The fact is that the nation state, its "defense" and its "greater good" and its promotion of "public safety", has engaged in mass murder to the tune of many hundreds of millions in the last 150 years.

    But just imagine how bad it would have been *without* those nation states!

    *** shudders ***

  • Edwin||

    accepting that there will be a state of some form no matter what, and using that knowledge to decide it isn't worth atempting to make no-government but instead make a better government

    is NOT the same thing as saying you expect government to work well all the time or that problems in government will only be solved through government. Plenty of statist libertarians envision that goverment now and everwyhere will need to be challenged sometimes.

    I could easily see, if I were a governor or senator or something, myself slowly creating more freedom-oriented laws, which would be struck down by the courts for no good legal or other reason, and eventually I'd have to make a standoff and say we're not going to listen to their decisions anymore.

    Best state I could see for this is Texas. Am I right? Should I move there?

  • Stormy Dragon||

    the goals of the Common Good Foundation

    That name alone makes me suspicious of their ultimate goals.

  • Dr Fallout||

    They may as well named it "For the Children Foundation."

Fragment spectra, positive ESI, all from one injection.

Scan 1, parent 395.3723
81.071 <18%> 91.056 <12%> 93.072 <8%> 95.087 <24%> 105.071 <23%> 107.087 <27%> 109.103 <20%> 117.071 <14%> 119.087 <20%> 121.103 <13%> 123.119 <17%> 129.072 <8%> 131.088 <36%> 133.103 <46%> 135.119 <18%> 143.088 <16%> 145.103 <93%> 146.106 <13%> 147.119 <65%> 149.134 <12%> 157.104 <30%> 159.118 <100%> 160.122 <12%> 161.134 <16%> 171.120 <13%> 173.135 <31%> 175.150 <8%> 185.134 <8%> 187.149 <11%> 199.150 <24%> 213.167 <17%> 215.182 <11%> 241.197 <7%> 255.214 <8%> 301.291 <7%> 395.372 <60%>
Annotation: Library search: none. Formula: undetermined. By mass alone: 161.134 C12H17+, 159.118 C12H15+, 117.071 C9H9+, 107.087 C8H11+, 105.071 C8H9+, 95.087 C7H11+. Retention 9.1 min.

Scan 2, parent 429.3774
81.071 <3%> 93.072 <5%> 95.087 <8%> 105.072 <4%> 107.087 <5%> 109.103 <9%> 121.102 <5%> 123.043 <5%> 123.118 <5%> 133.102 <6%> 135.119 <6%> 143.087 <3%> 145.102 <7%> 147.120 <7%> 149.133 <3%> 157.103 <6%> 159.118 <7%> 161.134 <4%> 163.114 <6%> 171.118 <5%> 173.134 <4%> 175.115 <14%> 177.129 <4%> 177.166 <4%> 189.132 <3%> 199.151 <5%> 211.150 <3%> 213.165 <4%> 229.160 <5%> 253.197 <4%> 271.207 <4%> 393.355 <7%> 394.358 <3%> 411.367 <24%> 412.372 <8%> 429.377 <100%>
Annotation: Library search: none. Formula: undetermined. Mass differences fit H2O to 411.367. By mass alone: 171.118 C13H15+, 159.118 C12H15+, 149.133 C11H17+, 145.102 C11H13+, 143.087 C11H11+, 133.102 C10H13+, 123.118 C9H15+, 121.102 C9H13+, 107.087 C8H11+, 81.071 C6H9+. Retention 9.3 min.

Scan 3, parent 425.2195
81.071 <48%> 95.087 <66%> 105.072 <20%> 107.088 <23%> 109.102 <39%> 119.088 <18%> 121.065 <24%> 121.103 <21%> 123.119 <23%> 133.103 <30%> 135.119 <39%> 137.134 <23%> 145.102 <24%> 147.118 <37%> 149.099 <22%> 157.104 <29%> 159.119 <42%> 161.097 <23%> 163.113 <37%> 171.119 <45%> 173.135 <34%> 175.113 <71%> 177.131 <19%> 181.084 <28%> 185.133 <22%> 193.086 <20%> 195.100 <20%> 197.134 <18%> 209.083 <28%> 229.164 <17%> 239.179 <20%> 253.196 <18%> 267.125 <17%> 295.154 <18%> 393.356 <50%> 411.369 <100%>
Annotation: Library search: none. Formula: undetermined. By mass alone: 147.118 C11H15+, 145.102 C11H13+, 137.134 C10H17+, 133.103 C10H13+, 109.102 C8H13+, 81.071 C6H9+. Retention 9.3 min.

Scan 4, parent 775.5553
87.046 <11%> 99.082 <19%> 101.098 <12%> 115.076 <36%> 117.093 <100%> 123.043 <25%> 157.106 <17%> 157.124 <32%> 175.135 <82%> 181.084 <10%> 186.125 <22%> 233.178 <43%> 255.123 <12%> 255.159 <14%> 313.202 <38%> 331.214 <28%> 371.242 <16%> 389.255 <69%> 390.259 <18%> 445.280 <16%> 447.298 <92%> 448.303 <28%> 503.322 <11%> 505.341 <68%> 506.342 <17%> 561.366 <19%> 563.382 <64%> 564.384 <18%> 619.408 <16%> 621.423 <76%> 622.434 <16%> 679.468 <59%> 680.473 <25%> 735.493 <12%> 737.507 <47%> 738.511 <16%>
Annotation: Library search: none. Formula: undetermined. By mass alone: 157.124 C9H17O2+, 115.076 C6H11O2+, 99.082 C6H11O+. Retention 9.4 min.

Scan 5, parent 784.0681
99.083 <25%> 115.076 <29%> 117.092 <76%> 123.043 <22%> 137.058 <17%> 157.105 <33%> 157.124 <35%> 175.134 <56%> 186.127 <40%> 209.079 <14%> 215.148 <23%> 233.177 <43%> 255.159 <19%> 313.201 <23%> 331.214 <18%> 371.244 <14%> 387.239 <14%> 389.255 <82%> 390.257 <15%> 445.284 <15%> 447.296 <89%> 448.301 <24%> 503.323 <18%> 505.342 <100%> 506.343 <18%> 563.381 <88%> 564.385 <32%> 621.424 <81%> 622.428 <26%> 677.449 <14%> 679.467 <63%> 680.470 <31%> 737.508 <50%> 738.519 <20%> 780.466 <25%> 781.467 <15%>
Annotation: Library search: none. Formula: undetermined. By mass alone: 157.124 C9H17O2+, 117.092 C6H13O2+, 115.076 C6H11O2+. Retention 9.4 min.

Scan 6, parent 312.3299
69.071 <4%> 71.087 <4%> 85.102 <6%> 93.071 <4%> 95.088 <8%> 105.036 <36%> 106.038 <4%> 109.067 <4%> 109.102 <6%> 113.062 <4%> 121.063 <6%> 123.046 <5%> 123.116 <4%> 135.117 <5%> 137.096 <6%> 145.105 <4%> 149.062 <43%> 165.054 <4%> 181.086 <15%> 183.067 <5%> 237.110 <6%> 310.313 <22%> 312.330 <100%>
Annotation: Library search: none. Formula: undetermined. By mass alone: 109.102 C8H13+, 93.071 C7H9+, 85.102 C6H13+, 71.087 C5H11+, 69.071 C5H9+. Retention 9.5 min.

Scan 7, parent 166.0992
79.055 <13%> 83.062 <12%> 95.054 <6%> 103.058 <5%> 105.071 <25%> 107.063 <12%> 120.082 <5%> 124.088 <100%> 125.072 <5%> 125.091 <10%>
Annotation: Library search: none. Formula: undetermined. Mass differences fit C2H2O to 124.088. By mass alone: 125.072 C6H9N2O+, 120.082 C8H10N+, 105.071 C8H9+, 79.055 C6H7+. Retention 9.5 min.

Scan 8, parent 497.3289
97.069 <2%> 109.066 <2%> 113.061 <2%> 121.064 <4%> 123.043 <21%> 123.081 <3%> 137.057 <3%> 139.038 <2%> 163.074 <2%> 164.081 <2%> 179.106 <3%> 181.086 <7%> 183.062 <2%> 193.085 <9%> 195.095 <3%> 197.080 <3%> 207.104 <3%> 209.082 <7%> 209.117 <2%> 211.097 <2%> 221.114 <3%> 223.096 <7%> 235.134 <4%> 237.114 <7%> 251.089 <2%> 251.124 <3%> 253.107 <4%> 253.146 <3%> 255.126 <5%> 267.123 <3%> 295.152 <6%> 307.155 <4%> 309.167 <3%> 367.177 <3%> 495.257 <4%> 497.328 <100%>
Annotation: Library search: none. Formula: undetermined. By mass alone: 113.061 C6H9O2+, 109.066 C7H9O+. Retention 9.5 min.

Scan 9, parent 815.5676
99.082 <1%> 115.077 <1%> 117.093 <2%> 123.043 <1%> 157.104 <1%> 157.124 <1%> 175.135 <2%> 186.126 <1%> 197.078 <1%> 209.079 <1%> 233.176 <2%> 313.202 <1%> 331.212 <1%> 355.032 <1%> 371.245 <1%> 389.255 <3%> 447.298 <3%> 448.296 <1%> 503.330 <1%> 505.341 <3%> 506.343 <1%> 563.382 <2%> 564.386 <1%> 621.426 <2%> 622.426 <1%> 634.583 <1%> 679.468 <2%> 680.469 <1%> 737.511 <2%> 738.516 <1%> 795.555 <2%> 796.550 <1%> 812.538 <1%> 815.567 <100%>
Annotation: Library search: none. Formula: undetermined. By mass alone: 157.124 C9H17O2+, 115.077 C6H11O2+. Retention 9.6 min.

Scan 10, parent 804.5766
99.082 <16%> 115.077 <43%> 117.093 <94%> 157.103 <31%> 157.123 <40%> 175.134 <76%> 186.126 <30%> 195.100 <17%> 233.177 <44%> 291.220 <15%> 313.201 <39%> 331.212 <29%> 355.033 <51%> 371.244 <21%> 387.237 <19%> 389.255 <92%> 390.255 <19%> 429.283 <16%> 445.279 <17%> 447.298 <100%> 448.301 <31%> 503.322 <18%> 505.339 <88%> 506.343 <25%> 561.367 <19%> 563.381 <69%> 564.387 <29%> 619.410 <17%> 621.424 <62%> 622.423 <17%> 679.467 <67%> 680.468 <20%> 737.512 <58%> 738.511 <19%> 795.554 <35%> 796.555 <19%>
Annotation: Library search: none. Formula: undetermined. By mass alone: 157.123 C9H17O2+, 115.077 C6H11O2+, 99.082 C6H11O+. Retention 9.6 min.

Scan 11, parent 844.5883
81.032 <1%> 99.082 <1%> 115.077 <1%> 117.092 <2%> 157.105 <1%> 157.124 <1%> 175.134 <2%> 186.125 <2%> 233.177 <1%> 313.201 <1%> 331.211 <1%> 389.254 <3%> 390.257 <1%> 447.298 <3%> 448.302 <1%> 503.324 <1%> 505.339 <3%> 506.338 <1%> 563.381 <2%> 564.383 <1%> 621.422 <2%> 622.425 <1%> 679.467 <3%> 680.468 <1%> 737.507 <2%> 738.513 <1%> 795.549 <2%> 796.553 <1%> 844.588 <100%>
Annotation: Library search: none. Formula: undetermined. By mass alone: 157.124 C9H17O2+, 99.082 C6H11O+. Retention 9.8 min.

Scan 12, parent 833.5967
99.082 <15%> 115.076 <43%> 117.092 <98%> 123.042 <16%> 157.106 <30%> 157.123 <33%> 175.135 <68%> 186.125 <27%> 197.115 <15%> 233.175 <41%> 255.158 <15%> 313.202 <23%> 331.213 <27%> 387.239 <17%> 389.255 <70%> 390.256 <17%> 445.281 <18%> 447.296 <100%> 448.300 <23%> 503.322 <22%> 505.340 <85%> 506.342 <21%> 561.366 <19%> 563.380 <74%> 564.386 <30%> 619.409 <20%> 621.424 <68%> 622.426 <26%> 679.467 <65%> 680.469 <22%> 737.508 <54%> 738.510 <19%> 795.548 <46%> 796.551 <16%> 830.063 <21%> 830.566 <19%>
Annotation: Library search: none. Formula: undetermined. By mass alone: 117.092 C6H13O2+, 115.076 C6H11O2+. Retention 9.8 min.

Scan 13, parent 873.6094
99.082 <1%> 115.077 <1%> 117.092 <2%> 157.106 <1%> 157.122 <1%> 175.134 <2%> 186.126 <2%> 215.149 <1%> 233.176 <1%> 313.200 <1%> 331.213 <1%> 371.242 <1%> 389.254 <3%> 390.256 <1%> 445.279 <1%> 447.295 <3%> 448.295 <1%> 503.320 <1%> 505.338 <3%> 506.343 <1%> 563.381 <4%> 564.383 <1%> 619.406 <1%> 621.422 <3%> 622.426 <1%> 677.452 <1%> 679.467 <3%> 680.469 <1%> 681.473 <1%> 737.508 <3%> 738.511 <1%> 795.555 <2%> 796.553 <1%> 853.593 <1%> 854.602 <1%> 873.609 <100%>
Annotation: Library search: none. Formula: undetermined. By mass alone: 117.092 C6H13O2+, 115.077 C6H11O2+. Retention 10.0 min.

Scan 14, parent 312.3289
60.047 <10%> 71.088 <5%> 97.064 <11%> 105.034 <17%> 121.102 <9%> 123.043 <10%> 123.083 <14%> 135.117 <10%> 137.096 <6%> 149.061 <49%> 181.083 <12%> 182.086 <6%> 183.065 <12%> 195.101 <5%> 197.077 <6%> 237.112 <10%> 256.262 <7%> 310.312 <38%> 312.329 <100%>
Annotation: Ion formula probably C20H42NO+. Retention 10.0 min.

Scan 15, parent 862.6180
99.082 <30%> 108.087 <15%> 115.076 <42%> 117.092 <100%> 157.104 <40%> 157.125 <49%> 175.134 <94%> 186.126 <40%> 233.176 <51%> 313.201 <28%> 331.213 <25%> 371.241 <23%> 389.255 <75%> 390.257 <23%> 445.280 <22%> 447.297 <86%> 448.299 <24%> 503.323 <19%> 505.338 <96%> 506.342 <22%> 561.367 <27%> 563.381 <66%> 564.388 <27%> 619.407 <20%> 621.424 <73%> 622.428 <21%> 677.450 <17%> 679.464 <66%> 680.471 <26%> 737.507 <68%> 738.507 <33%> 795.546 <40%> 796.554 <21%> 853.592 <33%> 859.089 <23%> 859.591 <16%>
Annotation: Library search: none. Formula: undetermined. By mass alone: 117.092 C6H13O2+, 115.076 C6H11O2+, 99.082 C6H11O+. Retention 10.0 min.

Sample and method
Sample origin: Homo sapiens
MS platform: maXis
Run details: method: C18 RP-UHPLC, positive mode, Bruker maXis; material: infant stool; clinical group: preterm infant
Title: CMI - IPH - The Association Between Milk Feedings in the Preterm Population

• SusanM||

    Abolish the Patriot Act for a start. It's like that one law erased the entire constitution. It's now the go to excuse for government or business to screw people.

  • ||

    That law and a mountain of others plus numerous court rulings are not just bad ideas, but blatantly unconstitutional; they are not laws or rulings.

    The constitution, as it is, is pretty damn good. As Sarc points out above, that means nothing if no one pays attention to it.

  • Matrix||

    Until civil servants can use common sense and practical judgement, he says, the government won't gain the flexibility needed for solving today's problems.

    It is shunned. I know. I've been just about screaming that I do not want to throw away hundreds of millions worth of inventory that we have, because we will eventually need it. They want to save on holding costs, which are minute when compared to the cost of buying these assets all over again.

    And they want to move to a "just in time" supply chain. You can't have a "just in time" supply chain in the military. It's too unpredictable, but leadership does not understand this. But I guess they're okay with non-mission capable equipment, so that they can say "we saved the government X amount of dollars in holding costs." Oh, you know who owns the facilities where we store our equipment? Another DOD agency!! It's only one agency giving money to another.

    Seriously, I wish 60 Minutes would investigate why we are throwing away hundreds of millions (actually billions service wide) on perfectly good assets we're going to need, especially if we get caught up in another war.

  • Rich||